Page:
Culture Trumps Everything

To dramatically improve the degree to which teachers are growing and the impact this has on students, the most important thing we can do is improve our relationship to each other. Culture trumps everything. It creates inspiration, urgency, and motivation to improve -- beyond what any workshop can ever do.

Perhaps the greatest lesson of "The Mirage" report is that in order for professional development to work for teachers, it must be done with teachers, because learning is nothing if not applied. As Amy Hollingsworth, a Tch community member, said recently in a discussion post, "We are only going to grow if we allow our practice to become transparent, and we are open to others' ideas on how to get better."

So what if we changed just one thing, the one thing we as teachers have complete control over? Our closed classroom doors.

Enter Teaching Channel.

Opening Doors and Reducing Isolation

Tch was founded on a simple idea: the strengthening of our practice comes from opening doors and reducing isolation, elevating images of strong practice so that we may hold them close to analyze and study, and determine how they apply to our own puzzles and questions. Every day at Tch, another teacher shares her practice, making public that which is exemplary, as well as those aspects under investigation and study. Someone needed to go first, and thankfully these teachers did, to show us the face of deep professional learning:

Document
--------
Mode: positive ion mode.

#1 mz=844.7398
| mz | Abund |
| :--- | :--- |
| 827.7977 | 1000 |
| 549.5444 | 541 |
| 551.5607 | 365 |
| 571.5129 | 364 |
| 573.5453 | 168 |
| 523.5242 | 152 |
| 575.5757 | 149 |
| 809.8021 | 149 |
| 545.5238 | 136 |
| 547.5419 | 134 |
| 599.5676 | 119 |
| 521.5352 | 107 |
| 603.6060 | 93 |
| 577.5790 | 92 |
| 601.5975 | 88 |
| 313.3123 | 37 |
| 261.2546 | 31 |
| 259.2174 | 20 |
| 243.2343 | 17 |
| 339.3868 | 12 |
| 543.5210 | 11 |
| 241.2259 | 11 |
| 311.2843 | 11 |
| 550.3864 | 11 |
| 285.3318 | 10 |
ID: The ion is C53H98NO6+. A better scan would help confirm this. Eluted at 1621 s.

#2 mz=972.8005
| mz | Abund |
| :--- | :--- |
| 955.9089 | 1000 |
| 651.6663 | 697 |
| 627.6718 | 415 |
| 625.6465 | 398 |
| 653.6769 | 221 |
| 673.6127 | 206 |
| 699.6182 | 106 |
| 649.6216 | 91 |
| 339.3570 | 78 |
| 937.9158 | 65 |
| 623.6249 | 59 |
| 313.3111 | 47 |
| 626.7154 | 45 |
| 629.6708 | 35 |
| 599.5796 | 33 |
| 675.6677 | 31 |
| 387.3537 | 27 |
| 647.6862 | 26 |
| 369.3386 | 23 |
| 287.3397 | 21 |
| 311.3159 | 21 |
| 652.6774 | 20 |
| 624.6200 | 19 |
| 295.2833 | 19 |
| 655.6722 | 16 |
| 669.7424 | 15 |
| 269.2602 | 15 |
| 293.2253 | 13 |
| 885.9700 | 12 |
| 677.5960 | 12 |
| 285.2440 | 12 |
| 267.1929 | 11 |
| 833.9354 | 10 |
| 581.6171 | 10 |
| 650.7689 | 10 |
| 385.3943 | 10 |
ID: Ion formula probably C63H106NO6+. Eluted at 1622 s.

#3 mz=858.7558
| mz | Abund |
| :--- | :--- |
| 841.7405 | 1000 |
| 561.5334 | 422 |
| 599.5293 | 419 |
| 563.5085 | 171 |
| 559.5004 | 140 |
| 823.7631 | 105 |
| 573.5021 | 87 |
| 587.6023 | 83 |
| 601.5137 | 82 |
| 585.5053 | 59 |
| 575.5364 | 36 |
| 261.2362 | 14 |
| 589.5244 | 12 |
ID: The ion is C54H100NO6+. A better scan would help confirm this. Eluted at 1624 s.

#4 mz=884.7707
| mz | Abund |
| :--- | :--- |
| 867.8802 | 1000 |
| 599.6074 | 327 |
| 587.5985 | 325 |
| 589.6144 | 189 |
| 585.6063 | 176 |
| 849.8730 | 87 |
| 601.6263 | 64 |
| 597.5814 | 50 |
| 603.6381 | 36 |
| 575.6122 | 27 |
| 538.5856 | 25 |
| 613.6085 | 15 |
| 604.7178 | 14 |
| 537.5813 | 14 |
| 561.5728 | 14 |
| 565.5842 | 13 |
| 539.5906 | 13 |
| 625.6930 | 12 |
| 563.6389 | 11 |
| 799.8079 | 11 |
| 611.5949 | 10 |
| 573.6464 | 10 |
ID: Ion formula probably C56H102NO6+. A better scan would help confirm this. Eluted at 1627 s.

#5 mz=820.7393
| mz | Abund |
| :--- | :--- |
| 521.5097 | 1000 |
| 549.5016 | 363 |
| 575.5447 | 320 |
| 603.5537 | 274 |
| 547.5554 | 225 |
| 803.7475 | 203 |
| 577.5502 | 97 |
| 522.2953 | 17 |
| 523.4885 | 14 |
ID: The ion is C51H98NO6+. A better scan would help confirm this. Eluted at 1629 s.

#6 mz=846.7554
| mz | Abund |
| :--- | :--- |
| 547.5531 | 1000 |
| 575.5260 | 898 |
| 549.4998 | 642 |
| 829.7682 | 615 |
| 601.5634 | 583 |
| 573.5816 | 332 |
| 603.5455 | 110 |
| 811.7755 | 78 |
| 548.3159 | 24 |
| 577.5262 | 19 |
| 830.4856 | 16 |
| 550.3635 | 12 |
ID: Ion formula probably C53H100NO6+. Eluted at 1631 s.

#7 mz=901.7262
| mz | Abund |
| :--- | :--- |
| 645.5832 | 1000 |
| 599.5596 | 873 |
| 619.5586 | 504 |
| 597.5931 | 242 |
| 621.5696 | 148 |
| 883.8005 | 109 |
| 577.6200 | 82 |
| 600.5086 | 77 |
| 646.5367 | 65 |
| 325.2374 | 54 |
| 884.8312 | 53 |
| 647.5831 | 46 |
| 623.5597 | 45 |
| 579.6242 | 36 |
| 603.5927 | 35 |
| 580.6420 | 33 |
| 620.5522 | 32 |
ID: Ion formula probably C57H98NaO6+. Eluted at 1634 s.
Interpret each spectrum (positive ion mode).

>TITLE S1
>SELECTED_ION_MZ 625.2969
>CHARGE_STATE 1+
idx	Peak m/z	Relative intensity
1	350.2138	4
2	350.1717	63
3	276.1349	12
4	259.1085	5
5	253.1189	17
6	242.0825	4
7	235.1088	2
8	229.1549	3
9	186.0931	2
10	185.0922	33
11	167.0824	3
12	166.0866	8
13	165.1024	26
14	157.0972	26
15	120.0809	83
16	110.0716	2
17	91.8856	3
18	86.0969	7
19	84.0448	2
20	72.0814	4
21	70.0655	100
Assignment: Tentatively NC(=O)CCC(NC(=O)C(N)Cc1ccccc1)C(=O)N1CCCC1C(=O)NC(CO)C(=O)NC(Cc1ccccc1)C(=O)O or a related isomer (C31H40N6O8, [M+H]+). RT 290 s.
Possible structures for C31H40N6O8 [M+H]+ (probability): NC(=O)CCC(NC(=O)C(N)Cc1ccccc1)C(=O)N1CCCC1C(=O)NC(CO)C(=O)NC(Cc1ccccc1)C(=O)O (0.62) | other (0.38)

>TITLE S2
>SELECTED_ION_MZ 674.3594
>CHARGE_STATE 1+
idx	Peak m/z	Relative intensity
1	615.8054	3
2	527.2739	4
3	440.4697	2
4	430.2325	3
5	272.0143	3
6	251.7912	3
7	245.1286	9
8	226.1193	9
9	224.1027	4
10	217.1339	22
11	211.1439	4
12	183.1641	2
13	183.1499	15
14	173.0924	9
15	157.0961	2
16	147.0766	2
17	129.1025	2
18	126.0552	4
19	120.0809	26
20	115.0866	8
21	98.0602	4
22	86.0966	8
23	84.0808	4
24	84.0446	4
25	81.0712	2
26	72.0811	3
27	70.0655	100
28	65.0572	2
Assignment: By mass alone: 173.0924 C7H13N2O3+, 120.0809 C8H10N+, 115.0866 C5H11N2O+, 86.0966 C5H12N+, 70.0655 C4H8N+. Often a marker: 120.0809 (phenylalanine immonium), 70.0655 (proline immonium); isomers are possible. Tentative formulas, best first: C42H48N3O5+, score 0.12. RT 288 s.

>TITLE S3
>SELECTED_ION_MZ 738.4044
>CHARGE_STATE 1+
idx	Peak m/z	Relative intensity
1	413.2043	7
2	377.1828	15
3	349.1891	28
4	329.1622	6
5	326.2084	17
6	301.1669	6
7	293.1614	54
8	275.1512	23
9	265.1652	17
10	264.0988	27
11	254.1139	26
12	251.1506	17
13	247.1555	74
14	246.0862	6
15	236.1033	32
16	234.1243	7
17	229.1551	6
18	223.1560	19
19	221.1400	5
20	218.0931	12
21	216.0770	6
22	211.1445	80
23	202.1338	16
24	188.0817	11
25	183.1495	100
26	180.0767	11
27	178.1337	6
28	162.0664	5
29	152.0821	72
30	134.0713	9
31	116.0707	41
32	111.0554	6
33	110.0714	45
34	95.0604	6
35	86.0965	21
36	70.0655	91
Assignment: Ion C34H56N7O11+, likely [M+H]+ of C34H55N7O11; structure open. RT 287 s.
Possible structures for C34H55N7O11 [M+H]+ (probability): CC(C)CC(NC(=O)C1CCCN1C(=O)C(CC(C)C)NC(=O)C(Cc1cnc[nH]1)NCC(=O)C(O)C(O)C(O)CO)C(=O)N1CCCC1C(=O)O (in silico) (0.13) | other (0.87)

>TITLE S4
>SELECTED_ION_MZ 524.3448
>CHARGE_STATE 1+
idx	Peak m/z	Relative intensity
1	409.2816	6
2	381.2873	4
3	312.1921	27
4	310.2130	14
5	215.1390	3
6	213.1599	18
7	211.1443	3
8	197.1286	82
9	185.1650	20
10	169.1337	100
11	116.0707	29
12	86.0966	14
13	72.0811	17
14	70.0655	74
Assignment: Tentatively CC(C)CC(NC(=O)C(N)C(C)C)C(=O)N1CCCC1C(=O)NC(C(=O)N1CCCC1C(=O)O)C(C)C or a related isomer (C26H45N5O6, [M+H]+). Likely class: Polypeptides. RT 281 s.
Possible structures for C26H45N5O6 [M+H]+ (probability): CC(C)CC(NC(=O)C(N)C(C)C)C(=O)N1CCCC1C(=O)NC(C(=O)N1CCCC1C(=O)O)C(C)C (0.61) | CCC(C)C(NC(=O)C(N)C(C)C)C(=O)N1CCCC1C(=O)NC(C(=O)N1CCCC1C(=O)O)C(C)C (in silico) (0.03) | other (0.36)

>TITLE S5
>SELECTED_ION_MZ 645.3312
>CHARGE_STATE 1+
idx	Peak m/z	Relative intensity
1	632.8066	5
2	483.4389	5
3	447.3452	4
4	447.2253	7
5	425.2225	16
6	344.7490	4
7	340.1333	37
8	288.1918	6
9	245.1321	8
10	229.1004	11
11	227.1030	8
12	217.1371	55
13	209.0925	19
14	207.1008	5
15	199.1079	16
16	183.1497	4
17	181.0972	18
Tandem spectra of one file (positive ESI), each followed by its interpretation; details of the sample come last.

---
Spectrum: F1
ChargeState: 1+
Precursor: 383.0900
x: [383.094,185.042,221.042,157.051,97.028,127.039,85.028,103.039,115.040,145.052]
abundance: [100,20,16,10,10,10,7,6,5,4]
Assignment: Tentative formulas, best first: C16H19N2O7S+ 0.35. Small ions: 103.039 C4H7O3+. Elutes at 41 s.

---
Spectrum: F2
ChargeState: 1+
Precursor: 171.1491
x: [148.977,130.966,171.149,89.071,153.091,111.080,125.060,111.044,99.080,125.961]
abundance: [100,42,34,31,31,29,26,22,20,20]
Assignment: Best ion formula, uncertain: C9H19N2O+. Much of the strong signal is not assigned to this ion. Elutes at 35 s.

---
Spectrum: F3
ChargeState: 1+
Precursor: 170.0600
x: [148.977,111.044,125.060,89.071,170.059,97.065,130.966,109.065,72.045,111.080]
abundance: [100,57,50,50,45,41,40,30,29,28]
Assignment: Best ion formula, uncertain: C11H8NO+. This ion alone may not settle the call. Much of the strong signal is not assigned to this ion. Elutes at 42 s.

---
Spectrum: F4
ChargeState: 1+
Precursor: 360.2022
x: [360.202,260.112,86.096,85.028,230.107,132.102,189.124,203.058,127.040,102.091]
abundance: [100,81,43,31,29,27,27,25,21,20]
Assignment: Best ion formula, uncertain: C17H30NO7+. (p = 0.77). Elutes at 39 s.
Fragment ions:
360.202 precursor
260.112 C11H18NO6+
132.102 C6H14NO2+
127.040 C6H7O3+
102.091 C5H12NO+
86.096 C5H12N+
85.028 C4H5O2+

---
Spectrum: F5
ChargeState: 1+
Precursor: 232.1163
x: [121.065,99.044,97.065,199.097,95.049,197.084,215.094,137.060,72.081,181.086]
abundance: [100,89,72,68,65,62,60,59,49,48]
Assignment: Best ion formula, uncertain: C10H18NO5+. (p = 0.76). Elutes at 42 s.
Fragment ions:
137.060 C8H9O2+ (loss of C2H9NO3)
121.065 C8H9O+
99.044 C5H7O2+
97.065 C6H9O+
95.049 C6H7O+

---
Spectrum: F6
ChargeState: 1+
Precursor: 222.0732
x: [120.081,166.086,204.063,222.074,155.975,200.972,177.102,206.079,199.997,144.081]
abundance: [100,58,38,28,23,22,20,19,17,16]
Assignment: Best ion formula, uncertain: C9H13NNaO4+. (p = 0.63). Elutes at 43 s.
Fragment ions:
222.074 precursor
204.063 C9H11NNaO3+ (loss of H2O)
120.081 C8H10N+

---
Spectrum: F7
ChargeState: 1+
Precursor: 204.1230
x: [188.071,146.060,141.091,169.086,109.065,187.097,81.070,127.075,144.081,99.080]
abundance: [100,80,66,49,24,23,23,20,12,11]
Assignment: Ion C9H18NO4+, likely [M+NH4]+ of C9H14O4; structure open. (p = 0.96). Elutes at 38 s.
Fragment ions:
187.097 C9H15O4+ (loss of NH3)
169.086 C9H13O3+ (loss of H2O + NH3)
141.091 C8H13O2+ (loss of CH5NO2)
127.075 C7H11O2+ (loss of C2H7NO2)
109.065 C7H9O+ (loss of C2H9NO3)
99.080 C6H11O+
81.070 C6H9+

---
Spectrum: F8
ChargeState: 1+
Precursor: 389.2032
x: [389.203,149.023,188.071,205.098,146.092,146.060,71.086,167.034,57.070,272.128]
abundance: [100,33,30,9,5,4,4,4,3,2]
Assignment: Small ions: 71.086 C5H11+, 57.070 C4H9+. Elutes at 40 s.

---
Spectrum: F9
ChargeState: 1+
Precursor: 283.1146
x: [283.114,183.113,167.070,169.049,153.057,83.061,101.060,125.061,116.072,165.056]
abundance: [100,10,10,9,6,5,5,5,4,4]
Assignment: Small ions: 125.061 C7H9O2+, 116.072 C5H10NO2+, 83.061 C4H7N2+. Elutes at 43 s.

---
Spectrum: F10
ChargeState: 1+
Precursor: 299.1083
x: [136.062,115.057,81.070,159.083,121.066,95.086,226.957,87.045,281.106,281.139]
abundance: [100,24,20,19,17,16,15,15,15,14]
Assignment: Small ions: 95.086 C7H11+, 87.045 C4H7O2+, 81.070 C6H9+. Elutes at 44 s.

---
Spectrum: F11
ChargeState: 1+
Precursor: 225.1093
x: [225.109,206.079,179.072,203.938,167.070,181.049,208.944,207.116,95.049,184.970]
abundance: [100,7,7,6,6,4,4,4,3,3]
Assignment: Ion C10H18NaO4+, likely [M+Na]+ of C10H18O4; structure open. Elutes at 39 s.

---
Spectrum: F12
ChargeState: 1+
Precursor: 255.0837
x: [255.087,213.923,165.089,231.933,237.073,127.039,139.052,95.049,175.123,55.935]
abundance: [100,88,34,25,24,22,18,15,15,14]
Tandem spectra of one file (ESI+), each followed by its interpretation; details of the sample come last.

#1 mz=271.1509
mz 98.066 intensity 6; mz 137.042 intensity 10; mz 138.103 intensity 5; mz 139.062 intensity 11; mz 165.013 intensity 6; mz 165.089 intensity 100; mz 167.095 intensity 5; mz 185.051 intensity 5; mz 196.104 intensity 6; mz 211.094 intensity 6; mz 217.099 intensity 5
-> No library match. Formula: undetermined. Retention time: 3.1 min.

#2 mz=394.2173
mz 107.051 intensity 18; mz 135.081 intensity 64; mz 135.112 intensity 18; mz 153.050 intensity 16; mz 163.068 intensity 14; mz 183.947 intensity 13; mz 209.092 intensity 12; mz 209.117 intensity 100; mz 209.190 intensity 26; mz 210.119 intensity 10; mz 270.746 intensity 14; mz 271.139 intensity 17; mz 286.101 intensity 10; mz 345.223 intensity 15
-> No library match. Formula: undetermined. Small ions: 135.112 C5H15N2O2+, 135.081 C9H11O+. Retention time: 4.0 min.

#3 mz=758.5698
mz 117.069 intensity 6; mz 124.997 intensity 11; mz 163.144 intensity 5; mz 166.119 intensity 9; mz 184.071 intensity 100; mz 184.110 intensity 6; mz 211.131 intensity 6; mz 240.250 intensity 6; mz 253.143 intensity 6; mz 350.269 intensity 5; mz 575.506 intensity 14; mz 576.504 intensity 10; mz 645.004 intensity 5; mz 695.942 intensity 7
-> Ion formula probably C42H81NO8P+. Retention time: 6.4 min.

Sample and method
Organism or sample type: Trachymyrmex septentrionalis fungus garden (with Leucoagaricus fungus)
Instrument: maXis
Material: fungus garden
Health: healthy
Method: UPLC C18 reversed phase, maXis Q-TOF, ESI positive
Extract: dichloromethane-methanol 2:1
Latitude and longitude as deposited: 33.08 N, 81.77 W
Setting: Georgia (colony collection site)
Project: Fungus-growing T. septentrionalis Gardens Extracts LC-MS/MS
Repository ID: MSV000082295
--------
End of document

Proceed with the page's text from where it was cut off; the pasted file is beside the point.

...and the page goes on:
• Tch Laureate Emeritus Sarah being vulnerable in When a Lesson Goes Wrong.
  • Our new Tch Laureate Team who will do exactly this: get better, and help us all learn how to get better at getting better. Meet them during the #TchLive Twitter Chat September 24th, or join Laureates Kristin and Crystal for their Making Number Talks Matter book study group.
  • Read about Michelle and Jennifer in the Big Tent: teachers turned coaches turned teachers, as they investigate puzzles in their practice.
  • Reflect with Alma Suney Park, 2012 Elementary Science Presidential Award Recipient. Her blog focuses on fine tuning her craft.
  • Look for news from NBCT Oceanside teachers joining administrators to transform the way their community learns. Check out this sneak peek of part of the story, and Jennifer and Erin’s blog and video.
  • Stay tuned to learn about the journey of San Francisco Unified, Oakland Unified, and Oceanside Unified as they inquire, as districts, into what it takes to create and sustain effective professional learning, powered by Teaching Channel Teams.